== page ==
CC: Are you going to the San Francisco Macworld in January?
AA: I'd like to; I couldn't go last year because I had just switched jobs and did not have any vacation time saved.
Todd: You did a lot of 'switching' last year, huh?
AA: [smiling] That's not funny.
CC: Sure it is.
AA: [to Todd] Do you want to go to MacWorld Expo in January?
AA: Initially I wanted to go back to New York again this year, but the more they changed the show the more I wasn't sure I wanted to go. I don't think of myself as a 'creative' person, I'm a technical person so it did not seem like the show had anything to offer me. Then Shawn invited me to go do radio bits for the show; I think it'll be a lot of fun. I've always wanted to do radio work, just to say I've done it.
CC: Have you seen any of the parodies of the Switcher ads?
AA: I think I've seen most of them, and didn't think they were funny. I've seen none that spoofed me though. I see that as a good sign; If my argument was weak or I had a personality quirk, I'd have been a target.
CC: I've got to bring up Ellen Feiss at this point.
AA: I knew you'd get around to that! Think about this: In her commercial, did she ever mention she owned a Mac?
[Todd looks confused at this point]
AA [to Todd]: Did you ever see the ad with the 17-year old girl talking about her school paper?
AA [to CC]: See, outside of the 'Generation Y' Mac teenage community, she's not known. Todd's been my friend since when this whole thing started, and he has no idea who she is. Any 17-year-old girl would have had the same impact. Her story was not convincing to me. It's a shame that in the end an ad campaign with a lot of very effective, persuasive, convincing stories gets remembered for a girl apparently loopy on something. I thought Dave Haxton's story was lost in the overall mix, compared to some of the other stories. Here is someone with a credible background and I saw his ad far less than almost every other.
Like I already said, when we shot these commercials Apple did not promise us anything, it was clear we were doing it for the greater good of Apple. I don't know anyone who has grown wealthy off this campaign. I was in a movie though.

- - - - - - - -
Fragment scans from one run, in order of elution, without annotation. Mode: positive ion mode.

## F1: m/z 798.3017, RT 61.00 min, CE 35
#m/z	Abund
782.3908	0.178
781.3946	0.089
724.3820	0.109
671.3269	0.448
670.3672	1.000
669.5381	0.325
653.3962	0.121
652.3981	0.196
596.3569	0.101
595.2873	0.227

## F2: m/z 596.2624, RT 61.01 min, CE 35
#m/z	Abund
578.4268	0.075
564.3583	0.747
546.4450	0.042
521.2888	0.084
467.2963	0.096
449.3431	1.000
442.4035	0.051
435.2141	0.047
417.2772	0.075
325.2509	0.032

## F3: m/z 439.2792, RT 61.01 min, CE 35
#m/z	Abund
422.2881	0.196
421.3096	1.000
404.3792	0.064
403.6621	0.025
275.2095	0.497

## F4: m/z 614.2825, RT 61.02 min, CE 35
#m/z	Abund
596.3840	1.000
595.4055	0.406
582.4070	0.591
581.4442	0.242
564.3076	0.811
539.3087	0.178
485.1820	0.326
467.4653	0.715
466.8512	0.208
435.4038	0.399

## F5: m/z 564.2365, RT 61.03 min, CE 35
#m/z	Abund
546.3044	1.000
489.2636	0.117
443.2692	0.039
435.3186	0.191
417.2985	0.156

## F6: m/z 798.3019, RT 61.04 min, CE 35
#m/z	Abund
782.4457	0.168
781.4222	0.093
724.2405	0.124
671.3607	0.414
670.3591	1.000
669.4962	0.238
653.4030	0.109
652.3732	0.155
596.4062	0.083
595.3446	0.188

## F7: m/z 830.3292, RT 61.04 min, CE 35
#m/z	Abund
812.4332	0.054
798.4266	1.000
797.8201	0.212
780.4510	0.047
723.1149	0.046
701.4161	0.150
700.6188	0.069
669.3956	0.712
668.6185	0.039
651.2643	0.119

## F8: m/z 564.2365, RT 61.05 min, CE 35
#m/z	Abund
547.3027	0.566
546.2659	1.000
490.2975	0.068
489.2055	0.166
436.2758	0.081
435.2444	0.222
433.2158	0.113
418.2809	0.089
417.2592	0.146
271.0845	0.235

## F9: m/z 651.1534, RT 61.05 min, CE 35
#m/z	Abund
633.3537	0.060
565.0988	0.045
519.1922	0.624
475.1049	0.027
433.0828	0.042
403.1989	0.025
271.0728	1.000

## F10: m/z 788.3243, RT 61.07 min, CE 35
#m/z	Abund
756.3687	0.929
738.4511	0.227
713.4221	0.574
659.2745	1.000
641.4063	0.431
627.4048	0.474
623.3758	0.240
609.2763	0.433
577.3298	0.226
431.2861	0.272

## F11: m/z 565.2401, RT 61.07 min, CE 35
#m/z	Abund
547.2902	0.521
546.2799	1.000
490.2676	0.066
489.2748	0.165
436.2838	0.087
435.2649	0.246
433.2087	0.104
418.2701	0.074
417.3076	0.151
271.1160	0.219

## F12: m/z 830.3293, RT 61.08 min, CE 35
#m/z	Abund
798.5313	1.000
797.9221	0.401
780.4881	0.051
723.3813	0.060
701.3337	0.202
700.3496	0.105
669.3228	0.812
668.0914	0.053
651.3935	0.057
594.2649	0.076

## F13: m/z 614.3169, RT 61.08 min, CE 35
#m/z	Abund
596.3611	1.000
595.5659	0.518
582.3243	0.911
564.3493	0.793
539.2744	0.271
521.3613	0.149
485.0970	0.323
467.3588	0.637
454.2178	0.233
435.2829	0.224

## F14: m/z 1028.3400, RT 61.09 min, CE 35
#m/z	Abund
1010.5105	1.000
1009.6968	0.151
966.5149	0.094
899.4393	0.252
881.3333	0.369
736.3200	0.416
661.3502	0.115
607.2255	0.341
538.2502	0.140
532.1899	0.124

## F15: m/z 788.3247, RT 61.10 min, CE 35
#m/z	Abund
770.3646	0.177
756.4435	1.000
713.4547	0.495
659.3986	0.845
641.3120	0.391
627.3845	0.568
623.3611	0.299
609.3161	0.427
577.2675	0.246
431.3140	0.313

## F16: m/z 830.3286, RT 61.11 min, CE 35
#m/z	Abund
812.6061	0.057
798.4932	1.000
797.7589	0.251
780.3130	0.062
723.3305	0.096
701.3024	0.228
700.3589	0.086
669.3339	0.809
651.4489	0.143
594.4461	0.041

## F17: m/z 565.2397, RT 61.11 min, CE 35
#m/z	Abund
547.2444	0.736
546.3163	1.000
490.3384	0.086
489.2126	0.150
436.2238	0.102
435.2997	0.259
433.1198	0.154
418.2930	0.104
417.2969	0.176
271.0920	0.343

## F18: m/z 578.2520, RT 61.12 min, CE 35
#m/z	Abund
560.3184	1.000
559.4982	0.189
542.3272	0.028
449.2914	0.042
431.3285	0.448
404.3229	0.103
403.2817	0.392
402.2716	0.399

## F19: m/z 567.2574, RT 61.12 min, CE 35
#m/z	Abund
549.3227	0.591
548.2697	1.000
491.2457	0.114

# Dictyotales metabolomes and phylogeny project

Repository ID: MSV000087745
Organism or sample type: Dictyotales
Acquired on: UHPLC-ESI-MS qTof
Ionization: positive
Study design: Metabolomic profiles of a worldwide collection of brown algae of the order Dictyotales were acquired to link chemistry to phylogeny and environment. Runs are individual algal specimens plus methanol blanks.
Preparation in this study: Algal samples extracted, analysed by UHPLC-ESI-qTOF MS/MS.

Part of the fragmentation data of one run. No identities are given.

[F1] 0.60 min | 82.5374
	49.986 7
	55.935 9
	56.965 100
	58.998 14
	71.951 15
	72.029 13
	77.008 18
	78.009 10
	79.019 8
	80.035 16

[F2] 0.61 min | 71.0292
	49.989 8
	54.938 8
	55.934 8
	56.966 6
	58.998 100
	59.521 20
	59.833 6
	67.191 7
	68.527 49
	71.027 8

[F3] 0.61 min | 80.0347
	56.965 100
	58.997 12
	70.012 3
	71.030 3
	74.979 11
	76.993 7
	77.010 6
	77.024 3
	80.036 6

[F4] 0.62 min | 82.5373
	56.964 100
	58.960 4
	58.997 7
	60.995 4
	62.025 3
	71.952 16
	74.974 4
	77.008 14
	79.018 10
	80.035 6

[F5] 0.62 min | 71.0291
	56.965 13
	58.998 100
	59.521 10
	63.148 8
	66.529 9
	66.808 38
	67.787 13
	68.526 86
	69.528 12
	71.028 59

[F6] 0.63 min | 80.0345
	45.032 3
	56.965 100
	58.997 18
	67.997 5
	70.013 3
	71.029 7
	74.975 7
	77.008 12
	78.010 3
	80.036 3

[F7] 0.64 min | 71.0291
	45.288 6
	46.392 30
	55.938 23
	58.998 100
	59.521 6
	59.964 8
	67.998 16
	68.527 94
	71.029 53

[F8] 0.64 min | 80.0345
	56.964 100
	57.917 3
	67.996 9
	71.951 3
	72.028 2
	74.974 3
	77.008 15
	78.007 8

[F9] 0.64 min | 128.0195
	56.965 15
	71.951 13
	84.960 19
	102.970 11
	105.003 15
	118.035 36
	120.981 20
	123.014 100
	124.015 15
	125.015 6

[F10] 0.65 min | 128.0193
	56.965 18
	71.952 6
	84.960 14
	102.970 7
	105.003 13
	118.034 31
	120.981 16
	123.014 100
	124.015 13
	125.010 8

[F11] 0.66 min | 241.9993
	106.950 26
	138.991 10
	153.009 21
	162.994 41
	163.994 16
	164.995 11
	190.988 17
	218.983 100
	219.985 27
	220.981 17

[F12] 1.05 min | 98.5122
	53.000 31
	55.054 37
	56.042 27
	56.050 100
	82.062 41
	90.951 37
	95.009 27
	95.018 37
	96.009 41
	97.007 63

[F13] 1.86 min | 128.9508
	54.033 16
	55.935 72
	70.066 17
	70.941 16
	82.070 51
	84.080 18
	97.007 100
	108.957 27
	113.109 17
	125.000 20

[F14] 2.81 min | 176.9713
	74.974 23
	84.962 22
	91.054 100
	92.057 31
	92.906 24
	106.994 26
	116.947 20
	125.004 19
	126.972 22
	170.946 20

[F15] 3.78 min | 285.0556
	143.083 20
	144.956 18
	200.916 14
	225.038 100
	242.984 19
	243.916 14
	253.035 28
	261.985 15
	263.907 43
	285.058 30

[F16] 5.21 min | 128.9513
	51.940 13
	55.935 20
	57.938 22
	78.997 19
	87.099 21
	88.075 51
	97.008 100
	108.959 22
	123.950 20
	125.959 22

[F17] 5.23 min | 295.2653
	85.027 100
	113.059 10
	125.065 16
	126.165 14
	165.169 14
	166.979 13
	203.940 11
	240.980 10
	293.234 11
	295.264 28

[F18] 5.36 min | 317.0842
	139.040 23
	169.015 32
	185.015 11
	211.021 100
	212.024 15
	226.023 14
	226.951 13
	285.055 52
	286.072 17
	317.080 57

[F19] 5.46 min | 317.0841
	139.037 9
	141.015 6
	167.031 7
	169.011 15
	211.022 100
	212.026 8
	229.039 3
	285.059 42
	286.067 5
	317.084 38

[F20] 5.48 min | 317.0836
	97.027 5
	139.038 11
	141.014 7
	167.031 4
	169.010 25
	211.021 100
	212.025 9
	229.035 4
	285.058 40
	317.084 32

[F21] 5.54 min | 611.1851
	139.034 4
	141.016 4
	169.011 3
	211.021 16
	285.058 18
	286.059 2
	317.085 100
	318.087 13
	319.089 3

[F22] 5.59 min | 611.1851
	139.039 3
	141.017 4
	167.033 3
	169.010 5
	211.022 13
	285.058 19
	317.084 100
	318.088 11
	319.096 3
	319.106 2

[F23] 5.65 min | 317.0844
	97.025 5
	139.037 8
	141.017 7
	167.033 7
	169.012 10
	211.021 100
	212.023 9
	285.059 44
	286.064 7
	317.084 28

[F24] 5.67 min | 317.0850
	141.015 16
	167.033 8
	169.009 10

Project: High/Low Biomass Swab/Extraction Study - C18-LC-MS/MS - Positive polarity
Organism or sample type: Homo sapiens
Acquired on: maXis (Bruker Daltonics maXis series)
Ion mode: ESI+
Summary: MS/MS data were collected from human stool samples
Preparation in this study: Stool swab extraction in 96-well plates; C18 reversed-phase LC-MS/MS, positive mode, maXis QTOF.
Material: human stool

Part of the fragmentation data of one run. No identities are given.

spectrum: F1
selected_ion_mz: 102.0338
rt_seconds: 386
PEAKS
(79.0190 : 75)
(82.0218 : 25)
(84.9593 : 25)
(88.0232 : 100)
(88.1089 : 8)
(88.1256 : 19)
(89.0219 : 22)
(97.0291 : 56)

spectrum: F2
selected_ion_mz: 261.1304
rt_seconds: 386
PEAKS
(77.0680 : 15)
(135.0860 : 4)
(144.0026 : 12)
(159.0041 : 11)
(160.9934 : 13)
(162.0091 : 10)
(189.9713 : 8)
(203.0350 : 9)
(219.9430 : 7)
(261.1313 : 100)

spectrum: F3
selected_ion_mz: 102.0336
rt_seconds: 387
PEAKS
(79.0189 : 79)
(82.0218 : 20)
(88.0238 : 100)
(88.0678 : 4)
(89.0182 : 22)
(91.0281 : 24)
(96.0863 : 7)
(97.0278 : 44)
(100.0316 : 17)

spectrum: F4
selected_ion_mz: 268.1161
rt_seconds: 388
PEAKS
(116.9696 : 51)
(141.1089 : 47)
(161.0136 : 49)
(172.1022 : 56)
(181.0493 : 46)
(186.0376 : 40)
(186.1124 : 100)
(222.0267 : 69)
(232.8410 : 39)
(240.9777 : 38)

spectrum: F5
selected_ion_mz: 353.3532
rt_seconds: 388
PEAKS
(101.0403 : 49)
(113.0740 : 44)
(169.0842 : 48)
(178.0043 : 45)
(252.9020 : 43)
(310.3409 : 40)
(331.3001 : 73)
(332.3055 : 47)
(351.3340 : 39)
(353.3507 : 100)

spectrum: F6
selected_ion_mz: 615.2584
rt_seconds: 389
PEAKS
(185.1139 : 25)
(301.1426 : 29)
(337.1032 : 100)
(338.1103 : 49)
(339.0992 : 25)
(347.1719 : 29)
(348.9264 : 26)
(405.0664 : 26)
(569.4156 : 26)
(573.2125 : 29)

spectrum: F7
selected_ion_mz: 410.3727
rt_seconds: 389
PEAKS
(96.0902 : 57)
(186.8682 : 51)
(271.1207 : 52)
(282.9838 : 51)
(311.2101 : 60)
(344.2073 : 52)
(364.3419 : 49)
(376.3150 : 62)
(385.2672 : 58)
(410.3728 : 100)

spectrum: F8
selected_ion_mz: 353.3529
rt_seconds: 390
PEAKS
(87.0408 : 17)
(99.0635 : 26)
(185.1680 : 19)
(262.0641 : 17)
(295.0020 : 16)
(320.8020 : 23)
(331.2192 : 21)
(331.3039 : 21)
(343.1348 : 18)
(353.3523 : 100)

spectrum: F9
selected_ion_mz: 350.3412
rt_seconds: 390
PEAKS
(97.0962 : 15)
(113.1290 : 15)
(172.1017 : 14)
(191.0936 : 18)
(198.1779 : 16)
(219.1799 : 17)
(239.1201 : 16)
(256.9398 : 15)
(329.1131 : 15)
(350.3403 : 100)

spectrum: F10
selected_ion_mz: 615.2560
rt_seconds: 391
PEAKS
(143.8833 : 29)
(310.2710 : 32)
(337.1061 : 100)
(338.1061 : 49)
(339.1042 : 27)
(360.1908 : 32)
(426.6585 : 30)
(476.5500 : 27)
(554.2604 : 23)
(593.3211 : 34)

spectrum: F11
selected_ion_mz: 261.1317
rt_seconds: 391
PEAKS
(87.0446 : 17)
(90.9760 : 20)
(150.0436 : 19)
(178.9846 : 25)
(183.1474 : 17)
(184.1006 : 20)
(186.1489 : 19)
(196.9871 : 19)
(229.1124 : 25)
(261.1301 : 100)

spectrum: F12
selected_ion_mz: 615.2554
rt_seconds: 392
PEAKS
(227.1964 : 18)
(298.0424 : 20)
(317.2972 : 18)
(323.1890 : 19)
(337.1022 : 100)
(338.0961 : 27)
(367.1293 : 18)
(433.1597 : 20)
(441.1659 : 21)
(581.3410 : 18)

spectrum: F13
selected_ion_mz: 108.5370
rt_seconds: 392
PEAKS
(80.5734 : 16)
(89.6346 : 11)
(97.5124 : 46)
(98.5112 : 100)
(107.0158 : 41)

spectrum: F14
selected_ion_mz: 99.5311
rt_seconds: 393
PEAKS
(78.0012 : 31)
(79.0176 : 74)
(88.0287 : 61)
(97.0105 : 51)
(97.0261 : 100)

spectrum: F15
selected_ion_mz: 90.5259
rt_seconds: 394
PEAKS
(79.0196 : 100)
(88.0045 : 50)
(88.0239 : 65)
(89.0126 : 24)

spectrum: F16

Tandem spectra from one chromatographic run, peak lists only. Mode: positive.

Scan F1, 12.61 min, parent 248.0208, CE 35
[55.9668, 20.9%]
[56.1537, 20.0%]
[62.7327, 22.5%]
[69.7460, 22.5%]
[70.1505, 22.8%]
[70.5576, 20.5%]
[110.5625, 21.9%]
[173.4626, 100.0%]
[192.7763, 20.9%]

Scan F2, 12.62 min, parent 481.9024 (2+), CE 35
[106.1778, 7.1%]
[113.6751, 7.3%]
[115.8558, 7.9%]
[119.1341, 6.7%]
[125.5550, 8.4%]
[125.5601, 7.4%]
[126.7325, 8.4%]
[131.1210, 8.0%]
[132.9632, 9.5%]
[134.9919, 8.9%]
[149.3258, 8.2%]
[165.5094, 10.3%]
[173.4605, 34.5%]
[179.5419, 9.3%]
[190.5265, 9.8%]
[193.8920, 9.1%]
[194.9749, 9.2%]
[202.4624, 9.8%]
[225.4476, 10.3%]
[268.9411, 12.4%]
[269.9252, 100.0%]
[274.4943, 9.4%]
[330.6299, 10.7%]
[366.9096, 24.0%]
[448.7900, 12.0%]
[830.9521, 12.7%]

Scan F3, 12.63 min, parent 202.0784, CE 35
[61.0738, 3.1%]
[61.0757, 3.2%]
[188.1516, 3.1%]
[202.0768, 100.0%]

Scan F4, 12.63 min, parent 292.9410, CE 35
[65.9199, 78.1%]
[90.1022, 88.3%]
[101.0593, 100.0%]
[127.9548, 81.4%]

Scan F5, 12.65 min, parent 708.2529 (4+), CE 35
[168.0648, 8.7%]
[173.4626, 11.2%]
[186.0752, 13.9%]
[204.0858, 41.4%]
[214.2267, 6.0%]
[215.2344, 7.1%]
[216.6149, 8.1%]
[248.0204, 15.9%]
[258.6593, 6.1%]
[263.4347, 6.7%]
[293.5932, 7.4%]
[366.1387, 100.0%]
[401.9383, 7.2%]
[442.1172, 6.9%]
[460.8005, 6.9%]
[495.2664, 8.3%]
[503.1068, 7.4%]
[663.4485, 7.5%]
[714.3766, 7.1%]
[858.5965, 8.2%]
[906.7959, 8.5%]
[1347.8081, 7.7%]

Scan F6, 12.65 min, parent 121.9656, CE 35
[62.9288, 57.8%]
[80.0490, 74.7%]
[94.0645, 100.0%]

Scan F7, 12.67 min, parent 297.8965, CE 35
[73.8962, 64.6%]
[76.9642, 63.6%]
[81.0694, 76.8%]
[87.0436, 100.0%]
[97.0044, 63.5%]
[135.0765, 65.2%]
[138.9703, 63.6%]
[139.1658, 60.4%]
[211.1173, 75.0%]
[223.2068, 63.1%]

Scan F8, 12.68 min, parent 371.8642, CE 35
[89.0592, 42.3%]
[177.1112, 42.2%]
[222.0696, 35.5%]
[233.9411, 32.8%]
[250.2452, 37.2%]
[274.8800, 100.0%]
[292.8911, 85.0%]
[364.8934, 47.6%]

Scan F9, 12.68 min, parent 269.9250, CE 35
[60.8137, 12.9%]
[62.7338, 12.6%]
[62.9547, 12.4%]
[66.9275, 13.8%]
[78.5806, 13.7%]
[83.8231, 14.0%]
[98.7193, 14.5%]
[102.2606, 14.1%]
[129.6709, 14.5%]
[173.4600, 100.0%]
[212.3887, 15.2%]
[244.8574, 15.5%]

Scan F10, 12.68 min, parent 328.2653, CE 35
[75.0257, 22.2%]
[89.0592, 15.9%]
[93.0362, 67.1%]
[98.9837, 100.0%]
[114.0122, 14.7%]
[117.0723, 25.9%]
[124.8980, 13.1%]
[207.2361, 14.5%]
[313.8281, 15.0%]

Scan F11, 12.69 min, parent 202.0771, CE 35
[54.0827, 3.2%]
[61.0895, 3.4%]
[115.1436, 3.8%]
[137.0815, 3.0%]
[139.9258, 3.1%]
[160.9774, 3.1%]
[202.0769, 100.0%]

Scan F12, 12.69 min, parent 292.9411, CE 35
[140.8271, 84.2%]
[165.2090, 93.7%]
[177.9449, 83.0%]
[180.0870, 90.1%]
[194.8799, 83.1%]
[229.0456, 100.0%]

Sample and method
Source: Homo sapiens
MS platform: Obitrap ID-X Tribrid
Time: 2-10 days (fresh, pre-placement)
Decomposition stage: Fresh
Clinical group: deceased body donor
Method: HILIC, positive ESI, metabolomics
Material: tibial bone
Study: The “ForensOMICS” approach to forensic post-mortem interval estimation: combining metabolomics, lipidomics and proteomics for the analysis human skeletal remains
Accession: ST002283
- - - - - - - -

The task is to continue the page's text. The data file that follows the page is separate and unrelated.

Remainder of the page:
CC: Anger Management?
AA: Yes, for maybe eight seconds. The receptionist at my job told me about it. She said my poster was in the background, at the point in the movie right after Jack Nicholson cries about his mom. A couple nights later I took Todd and another friend to see for myself. Todd promptly fell asleep, but I woke him right before my cameo. To tell the truth, we left the theater right after that. What I find neat is that when they make a movie, do you think there's any part of that movie that isn't planned to the minutest detail? It was obviously left in for a reason. Apple very rarely ever pays for product placement in movies or on TV, so I don't think it was Apple telling them to put it there. I'm especially confident they would not pay for my blurry head. Mac hardware is popular because it looks good on TV.
CC: Are you reading something into this?
AA: [tongue in cheek]: I'm angry.
[The remainder of the interview was published in the January/February 2004 Washington Apple Pi Journal.]
Craig Contardi is currently the Secretary of Washington Apple Pi. He is married, with three children between the ages of 3 and 8.